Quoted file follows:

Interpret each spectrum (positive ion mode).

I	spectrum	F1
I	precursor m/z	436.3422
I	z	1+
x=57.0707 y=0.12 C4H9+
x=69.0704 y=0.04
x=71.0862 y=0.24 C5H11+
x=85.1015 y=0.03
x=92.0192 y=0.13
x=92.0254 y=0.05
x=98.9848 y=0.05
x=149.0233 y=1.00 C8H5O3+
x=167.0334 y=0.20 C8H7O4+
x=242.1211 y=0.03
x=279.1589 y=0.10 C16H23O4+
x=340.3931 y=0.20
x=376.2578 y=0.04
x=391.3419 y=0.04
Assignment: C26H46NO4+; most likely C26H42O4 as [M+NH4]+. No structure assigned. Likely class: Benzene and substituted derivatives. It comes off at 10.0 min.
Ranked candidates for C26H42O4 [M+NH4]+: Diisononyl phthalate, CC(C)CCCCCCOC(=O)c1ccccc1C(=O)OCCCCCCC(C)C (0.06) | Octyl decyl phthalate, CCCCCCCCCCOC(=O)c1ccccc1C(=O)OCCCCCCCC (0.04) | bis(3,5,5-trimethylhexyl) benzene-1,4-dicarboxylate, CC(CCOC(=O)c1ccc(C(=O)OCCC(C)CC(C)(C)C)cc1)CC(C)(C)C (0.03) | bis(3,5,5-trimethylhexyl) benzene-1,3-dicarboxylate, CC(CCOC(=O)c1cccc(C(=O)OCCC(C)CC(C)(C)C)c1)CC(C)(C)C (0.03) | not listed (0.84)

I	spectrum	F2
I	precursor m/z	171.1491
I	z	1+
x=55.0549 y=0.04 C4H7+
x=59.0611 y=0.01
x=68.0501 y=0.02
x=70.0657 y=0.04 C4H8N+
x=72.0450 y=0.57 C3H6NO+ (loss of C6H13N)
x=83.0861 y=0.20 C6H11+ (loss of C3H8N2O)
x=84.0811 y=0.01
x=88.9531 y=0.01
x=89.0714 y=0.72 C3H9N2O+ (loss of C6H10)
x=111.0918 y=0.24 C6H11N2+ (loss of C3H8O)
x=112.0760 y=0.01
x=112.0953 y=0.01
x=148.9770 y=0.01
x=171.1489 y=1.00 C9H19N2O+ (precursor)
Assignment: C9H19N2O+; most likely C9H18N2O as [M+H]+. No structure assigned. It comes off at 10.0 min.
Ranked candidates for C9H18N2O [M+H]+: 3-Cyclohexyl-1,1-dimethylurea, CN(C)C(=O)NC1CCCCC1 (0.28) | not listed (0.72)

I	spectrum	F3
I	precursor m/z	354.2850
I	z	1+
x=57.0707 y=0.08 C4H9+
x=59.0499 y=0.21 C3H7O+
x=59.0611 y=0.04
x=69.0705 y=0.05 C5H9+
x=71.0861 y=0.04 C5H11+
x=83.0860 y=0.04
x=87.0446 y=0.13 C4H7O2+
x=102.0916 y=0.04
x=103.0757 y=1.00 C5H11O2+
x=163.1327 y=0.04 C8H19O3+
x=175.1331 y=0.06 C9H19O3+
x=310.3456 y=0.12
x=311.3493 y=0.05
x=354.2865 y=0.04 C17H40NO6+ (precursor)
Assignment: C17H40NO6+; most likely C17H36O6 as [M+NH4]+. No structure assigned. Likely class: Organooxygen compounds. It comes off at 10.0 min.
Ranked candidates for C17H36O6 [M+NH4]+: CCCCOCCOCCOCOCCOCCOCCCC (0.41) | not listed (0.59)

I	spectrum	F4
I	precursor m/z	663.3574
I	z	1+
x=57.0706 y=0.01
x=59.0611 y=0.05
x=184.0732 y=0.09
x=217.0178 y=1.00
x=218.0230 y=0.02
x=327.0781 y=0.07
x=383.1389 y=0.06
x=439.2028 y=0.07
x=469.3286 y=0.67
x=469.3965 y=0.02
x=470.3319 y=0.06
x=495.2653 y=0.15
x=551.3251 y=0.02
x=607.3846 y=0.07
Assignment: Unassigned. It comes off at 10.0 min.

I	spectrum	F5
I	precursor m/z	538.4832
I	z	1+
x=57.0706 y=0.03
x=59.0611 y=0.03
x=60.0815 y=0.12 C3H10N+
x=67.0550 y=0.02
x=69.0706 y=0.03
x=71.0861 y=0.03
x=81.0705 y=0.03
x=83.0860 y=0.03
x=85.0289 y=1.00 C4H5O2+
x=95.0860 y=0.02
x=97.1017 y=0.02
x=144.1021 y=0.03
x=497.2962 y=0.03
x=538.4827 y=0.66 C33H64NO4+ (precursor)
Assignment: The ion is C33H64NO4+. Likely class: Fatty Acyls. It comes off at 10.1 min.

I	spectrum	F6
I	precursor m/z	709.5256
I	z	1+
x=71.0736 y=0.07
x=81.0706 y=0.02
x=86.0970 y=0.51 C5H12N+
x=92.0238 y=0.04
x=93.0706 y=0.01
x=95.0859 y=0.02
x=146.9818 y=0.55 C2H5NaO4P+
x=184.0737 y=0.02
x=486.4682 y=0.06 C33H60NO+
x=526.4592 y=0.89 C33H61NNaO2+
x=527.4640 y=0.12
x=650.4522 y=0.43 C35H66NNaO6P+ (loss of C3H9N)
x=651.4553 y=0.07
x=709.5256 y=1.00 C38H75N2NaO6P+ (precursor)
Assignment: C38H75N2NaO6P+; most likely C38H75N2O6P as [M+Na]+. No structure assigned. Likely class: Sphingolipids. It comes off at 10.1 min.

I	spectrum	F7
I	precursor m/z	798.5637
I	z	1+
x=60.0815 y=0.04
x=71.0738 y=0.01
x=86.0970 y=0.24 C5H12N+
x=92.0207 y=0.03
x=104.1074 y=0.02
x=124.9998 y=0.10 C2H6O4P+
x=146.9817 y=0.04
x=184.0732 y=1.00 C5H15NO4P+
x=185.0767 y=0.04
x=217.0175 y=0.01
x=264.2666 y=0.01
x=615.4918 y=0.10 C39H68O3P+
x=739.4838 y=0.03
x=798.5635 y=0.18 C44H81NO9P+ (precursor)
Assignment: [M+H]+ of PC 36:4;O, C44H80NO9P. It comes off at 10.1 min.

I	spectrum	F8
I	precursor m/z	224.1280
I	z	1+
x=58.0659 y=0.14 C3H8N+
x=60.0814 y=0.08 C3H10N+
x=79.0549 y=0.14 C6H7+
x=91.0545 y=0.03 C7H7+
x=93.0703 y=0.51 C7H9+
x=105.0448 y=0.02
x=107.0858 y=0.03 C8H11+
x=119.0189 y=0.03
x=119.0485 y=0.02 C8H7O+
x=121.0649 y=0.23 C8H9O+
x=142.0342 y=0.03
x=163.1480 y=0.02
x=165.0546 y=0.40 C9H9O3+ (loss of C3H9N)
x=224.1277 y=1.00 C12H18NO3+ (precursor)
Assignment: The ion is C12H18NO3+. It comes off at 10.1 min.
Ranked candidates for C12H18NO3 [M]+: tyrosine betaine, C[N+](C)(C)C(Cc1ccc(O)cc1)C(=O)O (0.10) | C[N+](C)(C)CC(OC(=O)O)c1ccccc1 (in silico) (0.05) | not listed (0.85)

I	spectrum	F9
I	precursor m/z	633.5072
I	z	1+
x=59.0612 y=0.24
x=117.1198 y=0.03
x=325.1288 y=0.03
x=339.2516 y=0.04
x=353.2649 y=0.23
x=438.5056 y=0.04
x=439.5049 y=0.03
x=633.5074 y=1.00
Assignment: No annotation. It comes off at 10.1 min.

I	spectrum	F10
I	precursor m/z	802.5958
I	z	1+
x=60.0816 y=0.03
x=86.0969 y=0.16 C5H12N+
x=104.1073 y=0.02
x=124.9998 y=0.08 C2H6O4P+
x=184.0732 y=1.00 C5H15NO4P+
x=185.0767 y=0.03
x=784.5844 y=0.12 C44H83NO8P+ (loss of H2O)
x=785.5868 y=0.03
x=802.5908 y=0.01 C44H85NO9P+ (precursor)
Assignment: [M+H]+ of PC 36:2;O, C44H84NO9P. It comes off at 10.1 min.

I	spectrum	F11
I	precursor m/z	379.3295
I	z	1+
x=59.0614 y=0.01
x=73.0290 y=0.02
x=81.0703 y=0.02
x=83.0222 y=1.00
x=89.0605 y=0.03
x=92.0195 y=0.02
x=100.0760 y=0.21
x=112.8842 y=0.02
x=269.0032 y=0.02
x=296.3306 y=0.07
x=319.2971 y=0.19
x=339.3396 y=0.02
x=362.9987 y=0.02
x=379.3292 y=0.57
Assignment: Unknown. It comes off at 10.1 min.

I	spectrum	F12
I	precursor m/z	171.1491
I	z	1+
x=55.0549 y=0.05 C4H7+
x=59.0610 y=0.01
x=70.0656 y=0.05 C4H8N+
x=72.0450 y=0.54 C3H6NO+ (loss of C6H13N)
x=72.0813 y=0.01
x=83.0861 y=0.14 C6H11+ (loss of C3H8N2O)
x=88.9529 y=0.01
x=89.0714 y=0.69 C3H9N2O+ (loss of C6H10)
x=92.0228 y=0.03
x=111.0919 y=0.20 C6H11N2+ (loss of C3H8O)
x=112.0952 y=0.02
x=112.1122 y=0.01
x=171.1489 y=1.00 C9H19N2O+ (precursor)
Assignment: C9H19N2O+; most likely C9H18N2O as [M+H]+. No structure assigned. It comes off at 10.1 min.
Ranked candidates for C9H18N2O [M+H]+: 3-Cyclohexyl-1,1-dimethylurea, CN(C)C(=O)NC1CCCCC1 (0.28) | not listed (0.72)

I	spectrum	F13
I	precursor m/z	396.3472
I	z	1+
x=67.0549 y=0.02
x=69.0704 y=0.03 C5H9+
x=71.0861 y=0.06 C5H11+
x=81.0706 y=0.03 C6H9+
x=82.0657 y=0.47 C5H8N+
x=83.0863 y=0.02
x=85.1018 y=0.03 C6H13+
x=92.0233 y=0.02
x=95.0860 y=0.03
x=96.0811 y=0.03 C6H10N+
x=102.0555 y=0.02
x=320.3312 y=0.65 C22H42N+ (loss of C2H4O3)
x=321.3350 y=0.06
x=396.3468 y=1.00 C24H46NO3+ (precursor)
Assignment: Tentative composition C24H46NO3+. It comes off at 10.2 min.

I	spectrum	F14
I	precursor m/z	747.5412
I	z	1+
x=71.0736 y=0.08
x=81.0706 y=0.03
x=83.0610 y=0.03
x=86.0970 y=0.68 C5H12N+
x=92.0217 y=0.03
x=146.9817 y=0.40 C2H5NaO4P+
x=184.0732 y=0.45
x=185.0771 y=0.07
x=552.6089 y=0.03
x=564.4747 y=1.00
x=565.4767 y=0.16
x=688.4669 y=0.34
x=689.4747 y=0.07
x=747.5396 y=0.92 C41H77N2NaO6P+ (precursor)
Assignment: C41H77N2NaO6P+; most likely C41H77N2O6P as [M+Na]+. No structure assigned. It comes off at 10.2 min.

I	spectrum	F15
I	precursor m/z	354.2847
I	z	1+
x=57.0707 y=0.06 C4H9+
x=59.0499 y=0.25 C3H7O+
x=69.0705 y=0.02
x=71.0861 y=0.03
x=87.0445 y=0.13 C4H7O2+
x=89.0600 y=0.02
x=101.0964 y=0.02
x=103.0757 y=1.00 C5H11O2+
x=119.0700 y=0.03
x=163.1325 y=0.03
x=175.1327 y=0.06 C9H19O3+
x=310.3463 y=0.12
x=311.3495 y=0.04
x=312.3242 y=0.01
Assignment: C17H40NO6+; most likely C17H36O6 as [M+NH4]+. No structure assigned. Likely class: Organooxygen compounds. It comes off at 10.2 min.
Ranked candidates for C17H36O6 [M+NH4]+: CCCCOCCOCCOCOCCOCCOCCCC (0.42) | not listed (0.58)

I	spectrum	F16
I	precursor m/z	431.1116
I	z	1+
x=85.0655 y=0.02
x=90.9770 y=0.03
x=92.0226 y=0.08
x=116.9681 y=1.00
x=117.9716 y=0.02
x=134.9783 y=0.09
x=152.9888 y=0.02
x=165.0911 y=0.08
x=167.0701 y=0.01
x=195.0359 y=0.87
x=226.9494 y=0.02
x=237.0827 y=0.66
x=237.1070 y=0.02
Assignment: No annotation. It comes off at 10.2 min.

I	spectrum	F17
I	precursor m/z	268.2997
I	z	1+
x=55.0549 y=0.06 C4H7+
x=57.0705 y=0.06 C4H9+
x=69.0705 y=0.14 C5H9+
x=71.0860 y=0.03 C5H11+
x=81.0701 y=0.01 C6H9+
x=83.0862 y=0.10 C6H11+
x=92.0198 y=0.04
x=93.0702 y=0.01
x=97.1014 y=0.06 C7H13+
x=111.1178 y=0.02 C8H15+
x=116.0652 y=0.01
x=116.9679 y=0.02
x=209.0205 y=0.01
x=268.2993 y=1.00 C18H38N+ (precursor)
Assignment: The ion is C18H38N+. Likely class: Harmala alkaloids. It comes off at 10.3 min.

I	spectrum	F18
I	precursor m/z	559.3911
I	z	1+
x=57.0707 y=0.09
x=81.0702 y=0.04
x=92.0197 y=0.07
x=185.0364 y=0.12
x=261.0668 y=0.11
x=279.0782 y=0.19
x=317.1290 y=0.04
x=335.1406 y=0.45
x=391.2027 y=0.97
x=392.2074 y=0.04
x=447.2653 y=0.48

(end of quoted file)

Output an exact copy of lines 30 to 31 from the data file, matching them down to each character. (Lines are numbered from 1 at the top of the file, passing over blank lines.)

x=84.0811 y=0.01
x=88.9531 y=0.01